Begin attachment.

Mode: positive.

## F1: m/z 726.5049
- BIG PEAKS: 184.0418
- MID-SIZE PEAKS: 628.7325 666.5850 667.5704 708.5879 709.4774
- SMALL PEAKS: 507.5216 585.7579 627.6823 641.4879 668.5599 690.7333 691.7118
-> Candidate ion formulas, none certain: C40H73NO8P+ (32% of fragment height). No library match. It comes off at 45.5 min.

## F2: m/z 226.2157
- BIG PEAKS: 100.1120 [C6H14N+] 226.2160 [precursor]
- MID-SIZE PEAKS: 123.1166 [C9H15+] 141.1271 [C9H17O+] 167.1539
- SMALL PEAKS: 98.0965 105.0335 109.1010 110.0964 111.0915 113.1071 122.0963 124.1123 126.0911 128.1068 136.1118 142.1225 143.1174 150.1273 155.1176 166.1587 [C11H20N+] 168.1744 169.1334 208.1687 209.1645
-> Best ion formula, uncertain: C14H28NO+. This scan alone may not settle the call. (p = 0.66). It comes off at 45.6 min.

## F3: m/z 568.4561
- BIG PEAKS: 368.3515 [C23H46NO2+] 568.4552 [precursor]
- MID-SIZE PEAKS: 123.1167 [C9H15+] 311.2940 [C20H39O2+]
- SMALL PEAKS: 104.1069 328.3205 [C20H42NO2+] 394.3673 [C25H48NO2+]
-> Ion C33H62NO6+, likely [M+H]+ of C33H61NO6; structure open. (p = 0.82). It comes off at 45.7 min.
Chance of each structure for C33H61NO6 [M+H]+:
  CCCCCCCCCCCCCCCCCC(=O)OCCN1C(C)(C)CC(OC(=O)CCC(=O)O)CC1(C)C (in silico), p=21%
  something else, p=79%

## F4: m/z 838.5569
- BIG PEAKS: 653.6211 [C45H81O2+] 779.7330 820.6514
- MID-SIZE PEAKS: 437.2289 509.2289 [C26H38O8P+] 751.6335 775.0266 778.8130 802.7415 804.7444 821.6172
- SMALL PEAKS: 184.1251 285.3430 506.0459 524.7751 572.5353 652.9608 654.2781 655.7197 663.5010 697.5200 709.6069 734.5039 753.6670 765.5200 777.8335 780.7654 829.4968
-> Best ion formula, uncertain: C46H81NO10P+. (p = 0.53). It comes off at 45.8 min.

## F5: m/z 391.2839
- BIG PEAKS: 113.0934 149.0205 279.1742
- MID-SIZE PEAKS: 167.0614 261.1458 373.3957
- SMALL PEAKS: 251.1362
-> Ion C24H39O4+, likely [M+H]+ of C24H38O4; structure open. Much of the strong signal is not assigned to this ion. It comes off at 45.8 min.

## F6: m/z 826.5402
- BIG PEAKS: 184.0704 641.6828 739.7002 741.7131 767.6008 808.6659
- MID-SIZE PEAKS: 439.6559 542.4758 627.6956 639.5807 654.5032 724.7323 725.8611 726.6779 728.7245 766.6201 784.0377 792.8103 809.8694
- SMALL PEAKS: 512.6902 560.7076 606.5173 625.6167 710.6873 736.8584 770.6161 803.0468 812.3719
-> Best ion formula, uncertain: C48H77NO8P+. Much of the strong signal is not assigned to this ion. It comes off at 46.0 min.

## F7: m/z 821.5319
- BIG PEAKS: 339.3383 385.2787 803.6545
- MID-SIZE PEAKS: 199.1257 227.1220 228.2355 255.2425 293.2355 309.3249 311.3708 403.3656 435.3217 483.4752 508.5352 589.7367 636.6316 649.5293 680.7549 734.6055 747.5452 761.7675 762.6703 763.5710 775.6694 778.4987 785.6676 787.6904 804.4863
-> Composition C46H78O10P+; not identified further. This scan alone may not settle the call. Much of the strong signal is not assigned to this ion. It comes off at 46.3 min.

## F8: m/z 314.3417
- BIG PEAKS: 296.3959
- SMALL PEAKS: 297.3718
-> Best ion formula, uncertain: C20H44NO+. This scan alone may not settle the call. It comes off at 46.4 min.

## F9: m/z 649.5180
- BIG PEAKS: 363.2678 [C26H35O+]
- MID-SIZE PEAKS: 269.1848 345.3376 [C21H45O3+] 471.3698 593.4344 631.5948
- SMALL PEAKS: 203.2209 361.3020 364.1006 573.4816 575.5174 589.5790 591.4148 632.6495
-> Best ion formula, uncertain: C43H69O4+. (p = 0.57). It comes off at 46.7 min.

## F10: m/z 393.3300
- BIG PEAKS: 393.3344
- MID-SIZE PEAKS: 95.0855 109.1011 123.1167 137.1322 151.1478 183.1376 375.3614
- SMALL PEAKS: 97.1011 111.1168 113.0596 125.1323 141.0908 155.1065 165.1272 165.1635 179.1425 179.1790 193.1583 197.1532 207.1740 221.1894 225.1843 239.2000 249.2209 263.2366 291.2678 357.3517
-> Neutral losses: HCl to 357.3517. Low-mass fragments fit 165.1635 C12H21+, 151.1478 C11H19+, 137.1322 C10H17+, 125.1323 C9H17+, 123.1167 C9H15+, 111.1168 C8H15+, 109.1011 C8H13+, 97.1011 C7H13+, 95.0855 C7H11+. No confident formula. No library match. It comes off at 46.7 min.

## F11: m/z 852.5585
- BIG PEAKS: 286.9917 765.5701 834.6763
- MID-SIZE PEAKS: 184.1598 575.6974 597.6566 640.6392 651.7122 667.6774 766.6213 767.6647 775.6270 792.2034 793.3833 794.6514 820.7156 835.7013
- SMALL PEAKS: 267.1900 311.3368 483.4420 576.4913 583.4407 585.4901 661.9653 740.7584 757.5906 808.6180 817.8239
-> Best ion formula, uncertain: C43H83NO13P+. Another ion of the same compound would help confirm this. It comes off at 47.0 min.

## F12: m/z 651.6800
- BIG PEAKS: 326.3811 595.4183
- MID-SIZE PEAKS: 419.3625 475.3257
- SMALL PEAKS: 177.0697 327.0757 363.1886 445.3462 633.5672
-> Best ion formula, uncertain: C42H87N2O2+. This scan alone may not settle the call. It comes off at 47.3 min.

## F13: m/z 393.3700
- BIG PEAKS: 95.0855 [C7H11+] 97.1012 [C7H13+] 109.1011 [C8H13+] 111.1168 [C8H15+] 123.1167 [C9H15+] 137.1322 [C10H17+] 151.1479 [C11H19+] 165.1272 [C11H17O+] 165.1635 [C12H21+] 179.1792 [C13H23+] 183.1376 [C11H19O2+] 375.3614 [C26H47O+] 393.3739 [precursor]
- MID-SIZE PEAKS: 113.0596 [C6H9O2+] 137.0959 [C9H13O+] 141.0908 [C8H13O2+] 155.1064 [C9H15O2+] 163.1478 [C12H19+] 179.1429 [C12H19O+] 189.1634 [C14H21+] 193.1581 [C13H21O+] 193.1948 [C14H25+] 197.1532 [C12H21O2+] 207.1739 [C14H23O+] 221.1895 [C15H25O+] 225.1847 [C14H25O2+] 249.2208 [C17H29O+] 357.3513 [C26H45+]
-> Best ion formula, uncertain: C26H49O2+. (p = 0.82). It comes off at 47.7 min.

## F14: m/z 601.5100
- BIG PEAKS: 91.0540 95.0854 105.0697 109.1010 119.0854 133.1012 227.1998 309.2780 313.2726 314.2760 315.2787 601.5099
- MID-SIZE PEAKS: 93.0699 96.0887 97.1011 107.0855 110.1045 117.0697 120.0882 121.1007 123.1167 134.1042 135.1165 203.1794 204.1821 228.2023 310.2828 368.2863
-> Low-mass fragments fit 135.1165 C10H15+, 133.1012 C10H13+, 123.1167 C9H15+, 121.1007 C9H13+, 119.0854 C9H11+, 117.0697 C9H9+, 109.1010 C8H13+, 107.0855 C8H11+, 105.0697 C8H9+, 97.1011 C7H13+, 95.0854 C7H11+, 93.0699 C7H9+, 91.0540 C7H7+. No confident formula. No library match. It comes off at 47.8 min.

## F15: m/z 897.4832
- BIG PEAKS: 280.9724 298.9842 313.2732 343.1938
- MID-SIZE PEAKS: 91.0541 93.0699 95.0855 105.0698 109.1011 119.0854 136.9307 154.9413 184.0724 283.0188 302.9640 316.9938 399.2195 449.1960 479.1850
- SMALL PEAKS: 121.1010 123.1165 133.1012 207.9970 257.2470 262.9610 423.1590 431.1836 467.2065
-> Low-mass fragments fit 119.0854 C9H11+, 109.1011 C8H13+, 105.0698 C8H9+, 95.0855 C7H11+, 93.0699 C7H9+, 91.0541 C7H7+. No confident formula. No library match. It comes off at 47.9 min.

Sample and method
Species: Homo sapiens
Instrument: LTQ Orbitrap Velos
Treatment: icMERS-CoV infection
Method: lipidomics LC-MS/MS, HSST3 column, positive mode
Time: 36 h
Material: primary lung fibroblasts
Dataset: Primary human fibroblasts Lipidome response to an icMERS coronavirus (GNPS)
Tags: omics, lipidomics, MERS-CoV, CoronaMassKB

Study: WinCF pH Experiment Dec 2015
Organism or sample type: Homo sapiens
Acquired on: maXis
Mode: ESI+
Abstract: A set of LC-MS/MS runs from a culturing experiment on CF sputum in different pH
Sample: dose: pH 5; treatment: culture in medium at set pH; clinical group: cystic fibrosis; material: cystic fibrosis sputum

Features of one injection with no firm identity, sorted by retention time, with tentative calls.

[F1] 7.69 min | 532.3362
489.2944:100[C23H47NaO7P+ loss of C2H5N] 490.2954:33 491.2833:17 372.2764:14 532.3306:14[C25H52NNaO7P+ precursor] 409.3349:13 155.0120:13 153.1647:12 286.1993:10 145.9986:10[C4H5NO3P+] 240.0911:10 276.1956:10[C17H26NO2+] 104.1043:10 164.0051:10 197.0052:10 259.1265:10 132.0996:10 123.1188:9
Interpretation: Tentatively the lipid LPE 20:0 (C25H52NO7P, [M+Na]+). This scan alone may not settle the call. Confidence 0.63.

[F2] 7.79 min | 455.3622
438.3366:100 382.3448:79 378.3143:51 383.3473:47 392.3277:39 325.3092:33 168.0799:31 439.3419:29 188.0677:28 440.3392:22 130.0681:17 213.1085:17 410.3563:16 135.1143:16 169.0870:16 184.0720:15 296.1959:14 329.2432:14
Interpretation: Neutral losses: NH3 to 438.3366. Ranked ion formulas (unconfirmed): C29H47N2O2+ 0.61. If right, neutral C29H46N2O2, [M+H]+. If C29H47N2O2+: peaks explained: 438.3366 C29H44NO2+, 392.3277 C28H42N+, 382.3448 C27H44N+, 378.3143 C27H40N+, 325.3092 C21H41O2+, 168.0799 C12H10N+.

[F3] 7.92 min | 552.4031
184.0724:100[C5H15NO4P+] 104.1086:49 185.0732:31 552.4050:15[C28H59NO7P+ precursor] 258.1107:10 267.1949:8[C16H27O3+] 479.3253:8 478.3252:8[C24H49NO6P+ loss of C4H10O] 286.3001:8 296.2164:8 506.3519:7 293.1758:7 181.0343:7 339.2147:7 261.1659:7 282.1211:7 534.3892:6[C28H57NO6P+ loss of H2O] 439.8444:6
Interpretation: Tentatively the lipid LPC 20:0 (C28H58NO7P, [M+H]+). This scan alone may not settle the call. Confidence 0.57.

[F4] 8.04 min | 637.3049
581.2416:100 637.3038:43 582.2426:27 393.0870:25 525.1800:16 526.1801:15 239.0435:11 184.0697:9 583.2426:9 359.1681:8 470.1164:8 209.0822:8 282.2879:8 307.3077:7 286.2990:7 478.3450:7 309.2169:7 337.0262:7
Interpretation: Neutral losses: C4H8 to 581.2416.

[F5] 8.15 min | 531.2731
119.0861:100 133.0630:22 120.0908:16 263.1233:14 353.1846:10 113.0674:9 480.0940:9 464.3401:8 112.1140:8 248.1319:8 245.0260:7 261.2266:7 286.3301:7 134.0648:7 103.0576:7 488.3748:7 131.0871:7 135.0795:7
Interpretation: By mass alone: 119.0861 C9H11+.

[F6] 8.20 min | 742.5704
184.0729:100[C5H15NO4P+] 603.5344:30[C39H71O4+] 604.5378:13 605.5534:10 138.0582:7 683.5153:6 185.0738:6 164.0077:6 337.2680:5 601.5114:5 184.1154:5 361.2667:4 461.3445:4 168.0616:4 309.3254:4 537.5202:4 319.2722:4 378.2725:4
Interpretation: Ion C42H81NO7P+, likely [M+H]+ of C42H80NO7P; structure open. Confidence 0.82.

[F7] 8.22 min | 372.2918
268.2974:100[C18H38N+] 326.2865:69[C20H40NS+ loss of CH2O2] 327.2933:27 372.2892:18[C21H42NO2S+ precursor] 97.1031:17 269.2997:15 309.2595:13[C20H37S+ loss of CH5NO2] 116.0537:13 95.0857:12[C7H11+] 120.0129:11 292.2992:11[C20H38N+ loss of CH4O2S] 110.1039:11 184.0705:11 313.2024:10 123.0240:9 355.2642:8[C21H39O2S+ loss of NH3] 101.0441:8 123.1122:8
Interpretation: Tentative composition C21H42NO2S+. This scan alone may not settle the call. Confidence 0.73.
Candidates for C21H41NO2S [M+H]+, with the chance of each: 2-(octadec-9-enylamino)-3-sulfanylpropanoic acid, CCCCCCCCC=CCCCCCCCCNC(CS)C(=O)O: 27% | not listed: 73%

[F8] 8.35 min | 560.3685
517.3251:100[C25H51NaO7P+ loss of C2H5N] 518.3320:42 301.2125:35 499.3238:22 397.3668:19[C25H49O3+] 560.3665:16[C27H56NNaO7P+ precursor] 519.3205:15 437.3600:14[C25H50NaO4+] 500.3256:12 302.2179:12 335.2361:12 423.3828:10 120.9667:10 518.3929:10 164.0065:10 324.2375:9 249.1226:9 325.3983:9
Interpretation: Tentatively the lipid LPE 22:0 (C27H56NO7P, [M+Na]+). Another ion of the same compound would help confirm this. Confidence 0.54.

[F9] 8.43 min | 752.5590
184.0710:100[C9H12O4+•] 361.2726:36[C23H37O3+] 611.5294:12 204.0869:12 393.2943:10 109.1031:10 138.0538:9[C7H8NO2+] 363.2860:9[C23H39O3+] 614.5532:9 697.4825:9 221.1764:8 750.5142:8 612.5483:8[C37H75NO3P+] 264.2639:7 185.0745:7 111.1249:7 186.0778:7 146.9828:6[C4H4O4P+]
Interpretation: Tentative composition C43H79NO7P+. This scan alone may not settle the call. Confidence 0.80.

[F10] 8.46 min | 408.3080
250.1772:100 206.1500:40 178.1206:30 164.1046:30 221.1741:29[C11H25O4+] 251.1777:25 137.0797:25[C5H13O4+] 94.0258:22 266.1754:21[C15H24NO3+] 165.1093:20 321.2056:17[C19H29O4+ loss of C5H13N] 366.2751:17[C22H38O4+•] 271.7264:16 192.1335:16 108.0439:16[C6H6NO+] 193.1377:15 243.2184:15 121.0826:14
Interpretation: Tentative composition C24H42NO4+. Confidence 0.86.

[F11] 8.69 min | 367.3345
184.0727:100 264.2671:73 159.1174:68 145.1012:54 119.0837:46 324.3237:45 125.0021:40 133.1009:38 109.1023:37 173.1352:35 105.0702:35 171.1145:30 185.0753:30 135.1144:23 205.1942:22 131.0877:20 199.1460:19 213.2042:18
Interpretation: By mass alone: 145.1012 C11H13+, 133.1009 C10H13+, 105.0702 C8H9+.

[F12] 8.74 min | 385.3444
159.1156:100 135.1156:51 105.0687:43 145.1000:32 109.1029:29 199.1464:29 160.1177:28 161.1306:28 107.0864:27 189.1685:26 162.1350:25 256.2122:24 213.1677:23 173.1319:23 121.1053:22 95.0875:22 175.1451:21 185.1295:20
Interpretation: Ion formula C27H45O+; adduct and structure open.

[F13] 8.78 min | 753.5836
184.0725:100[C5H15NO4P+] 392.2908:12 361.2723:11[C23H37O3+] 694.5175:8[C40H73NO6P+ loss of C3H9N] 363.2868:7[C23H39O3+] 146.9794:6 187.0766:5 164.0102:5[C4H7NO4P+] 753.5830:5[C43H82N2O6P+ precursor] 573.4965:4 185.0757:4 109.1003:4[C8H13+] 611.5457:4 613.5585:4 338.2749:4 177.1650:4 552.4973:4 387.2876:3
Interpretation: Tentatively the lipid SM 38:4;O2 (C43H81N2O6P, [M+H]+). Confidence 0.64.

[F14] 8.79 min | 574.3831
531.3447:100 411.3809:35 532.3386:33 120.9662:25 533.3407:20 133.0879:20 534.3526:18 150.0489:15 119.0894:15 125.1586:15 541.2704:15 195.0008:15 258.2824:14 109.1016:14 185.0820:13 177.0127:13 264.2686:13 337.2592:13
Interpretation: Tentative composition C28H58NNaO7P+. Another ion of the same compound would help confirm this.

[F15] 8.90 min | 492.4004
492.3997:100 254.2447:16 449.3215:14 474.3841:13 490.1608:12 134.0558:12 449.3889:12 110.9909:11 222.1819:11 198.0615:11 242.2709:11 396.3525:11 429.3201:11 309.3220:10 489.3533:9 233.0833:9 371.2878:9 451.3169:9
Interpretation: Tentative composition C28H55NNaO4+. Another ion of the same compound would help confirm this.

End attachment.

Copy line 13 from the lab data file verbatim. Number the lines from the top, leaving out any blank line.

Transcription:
- BIG PEAKS: 368.3515 [C23H46NO2+] 568.4552 [precursor]